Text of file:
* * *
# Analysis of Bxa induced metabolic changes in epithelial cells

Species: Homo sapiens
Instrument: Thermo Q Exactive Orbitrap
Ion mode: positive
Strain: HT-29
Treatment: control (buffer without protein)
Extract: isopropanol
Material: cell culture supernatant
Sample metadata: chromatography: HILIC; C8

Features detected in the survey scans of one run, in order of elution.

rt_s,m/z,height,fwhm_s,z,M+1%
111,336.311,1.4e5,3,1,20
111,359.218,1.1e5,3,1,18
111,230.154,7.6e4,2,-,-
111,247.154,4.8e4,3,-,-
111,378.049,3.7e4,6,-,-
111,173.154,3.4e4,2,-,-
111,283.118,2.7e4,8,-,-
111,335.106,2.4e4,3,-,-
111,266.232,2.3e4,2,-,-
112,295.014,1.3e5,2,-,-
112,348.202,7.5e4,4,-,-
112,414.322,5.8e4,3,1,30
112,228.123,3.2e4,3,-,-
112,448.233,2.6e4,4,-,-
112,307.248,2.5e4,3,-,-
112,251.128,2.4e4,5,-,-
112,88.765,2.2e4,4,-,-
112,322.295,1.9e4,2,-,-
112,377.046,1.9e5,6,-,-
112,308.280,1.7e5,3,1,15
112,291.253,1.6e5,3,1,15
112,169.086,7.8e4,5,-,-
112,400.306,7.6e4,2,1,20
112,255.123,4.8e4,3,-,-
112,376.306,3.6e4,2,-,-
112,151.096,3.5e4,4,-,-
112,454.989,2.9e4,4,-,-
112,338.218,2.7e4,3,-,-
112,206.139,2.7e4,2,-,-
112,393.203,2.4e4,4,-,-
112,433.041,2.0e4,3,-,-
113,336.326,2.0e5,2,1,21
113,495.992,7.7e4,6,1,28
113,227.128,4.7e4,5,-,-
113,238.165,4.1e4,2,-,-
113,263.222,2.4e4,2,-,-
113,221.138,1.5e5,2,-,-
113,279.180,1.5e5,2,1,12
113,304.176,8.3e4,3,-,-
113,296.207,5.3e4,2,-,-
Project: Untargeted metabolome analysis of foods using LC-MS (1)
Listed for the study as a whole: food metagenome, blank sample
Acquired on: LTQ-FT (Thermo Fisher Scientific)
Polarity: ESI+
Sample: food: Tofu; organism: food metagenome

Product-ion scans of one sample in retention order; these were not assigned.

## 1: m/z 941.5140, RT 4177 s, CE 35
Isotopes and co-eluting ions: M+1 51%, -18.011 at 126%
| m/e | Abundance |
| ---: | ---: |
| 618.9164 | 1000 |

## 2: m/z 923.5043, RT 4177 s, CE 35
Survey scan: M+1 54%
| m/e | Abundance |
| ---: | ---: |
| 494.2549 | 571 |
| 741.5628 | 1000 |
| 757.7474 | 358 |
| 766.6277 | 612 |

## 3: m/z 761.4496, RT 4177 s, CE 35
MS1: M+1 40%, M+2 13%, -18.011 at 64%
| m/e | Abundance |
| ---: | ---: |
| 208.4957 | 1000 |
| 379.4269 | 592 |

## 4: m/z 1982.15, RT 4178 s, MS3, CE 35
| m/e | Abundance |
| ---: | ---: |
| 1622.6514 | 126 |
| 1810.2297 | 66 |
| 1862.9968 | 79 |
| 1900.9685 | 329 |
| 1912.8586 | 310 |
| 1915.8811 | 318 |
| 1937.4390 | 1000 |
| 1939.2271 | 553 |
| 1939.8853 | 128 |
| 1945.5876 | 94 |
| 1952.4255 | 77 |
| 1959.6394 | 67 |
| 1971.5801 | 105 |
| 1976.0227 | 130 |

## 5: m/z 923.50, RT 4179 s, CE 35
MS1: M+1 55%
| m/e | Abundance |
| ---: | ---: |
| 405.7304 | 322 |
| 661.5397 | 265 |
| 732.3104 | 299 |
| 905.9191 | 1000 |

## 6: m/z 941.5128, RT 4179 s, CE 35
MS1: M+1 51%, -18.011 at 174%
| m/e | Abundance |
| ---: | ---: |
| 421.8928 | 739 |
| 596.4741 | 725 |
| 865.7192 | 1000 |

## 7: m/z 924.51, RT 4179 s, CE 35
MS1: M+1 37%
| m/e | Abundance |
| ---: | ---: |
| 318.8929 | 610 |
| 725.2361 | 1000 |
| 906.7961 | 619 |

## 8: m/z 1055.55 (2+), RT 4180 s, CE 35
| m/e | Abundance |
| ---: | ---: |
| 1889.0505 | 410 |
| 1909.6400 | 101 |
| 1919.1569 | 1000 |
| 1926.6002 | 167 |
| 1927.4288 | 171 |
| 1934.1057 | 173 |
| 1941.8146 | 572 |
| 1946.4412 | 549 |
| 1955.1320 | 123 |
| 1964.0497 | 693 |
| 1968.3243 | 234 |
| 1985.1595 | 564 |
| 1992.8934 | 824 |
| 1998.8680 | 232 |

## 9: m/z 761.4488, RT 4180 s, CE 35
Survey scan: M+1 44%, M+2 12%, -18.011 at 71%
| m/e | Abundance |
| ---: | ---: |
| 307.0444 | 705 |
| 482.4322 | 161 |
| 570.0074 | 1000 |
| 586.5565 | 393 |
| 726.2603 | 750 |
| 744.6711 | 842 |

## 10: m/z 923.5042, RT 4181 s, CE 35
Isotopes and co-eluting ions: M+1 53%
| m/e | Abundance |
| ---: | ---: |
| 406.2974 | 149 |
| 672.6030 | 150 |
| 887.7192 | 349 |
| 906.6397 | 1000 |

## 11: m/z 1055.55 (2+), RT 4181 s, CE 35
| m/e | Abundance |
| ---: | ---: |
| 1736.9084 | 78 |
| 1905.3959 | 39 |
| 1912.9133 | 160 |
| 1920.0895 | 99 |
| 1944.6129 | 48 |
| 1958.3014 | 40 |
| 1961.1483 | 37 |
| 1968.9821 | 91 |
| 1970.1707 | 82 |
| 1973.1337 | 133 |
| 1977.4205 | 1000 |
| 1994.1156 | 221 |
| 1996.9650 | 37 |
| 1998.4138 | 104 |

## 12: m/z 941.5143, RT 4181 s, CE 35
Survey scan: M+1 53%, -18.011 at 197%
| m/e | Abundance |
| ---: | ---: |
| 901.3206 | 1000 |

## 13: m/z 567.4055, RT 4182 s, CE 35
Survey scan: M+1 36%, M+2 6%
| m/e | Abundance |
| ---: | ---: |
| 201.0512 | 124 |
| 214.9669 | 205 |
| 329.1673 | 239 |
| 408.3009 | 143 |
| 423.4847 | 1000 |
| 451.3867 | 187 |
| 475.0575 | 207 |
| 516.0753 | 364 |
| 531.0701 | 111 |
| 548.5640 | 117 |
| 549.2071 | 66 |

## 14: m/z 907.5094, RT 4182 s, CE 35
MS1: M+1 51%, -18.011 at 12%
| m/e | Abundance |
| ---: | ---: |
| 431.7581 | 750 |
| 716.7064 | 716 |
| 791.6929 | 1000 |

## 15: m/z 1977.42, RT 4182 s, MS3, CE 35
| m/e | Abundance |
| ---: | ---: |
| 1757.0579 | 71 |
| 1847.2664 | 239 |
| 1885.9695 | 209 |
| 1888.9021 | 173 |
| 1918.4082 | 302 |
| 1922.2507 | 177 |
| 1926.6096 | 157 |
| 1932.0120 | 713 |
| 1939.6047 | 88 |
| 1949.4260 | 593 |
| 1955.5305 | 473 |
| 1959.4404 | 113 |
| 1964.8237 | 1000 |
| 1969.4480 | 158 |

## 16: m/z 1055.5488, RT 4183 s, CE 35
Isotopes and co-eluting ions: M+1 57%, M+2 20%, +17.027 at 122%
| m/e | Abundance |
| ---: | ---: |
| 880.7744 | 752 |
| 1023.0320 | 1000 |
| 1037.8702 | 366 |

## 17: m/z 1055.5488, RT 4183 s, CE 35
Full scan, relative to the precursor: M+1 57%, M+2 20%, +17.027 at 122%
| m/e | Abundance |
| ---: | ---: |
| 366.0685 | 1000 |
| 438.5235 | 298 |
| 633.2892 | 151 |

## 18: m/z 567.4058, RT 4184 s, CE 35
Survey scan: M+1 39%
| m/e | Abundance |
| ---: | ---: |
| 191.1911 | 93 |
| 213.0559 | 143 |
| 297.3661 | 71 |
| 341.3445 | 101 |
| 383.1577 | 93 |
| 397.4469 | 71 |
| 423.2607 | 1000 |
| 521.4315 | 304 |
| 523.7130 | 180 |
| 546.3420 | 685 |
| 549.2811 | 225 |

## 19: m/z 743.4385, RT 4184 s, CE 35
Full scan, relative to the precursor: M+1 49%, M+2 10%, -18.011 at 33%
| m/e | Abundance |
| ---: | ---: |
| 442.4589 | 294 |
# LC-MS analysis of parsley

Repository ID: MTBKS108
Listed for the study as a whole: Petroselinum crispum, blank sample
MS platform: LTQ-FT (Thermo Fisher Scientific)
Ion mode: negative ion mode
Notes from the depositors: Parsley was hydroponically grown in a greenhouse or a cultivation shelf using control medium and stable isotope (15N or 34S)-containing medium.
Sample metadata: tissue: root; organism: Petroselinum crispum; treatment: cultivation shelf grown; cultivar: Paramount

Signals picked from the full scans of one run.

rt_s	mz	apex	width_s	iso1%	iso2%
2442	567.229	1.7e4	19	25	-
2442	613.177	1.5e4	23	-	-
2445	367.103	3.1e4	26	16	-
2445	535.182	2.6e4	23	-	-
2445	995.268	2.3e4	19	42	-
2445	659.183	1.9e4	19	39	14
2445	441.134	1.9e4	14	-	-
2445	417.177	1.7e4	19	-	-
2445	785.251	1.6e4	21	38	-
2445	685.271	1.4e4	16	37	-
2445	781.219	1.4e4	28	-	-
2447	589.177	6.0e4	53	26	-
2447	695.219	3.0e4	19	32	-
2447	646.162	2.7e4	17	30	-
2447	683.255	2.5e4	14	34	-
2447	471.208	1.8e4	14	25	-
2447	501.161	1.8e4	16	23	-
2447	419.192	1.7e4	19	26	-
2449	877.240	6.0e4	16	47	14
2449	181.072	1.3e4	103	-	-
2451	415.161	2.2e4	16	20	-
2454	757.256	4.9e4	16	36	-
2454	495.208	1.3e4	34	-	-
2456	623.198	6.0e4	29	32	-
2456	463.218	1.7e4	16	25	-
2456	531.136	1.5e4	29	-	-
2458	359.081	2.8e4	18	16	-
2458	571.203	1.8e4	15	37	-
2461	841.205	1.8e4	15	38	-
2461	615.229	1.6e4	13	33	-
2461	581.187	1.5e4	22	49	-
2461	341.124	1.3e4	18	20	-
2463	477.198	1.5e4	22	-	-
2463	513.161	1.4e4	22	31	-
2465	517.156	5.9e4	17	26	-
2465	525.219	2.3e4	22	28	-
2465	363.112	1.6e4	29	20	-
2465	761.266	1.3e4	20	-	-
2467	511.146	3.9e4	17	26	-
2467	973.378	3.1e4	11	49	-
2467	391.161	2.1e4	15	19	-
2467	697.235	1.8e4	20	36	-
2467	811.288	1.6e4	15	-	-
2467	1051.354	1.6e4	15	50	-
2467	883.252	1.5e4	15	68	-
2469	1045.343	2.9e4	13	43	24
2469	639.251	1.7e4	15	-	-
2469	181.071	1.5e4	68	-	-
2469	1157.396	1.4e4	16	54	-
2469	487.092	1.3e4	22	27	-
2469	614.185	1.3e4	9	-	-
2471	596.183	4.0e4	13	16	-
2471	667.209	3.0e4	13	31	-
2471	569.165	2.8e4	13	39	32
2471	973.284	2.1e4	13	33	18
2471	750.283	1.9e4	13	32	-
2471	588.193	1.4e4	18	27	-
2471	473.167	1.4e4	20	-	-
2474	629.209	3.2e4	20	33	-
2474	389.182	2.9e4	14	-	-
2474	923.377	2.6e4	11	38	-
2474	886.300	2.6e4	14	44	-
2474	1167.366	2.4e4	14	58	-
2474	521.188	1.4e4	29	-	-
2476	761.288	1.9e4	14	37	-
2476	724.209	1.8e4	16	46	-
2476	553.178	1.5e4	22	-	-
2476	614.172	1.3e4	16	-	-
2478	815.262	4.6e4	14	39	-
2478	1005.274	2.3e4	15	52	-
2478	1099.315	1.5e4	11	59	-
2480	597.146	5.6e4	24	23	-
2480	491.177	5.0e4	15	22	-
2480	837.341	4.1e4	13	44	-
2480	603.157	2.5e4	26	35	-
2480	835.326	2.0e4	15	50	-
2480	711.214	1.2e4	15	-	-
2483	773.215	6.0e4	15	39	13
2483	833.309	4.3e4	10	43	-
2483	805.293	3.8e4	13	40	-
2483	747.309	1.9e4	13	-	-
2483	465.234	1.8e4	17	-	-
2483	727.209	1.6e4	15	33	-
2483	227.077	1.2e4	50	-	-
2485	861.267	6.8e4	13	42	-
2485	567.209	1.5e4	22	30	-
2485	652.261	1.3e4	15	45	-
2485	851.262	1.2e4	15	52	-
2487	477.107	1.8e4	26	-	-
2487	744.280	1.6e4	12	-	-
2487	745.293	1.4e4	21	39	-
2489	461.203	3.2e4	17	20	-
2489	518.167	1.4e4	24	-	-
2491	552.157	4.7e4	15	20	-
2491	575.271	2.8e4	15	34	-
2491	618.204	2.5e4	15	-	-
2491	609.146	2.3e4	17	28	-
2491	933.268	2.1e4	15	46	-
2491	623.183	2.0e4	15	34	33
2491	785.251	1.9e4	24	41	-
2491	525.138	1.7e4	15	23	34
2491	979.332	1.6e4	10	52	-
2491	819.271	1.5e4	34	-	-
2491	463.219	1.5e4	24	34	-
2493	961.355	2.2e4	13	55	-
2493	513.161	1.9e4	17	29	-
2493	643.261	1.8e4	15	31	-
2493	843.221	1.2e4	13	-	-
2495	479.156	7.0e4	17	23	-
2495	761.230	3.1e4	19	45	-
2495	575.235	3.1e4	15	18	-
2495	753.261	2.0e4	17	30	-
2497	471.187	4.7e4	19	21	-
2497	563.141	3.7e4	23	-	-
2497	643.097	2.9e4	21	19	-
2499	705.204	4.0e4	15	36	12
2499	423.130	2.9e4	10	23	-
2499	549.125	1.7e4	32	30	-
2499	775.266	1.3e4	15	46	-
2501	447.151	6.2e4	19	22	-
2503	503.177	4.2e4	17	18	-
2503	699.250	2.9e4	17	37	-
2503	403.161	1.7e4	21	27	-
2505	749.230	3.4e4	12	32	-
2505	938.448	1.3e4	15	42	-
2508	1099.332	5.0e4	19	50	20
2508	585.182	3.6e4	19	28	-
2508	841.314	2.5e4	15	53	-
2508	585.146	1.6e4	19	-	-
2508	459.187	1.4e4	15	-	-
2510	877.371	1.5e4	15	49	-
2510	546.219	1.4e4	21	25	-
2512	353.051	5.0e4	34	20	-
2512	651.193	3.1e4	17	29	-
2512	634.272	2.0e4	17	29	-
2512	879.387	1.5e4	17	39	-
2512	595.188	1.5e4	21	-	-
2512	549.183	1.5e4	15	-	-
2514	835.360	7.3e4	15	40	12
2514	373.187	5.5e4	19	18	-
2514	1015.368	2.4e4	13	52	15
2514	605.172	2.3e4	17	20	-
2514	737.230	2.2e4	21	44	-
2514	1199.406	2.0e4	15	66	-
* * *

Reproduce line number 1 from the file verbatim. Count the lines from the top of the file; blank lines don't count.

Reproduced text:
# Analysis of Bxa induced metabolic changes in epithelial cells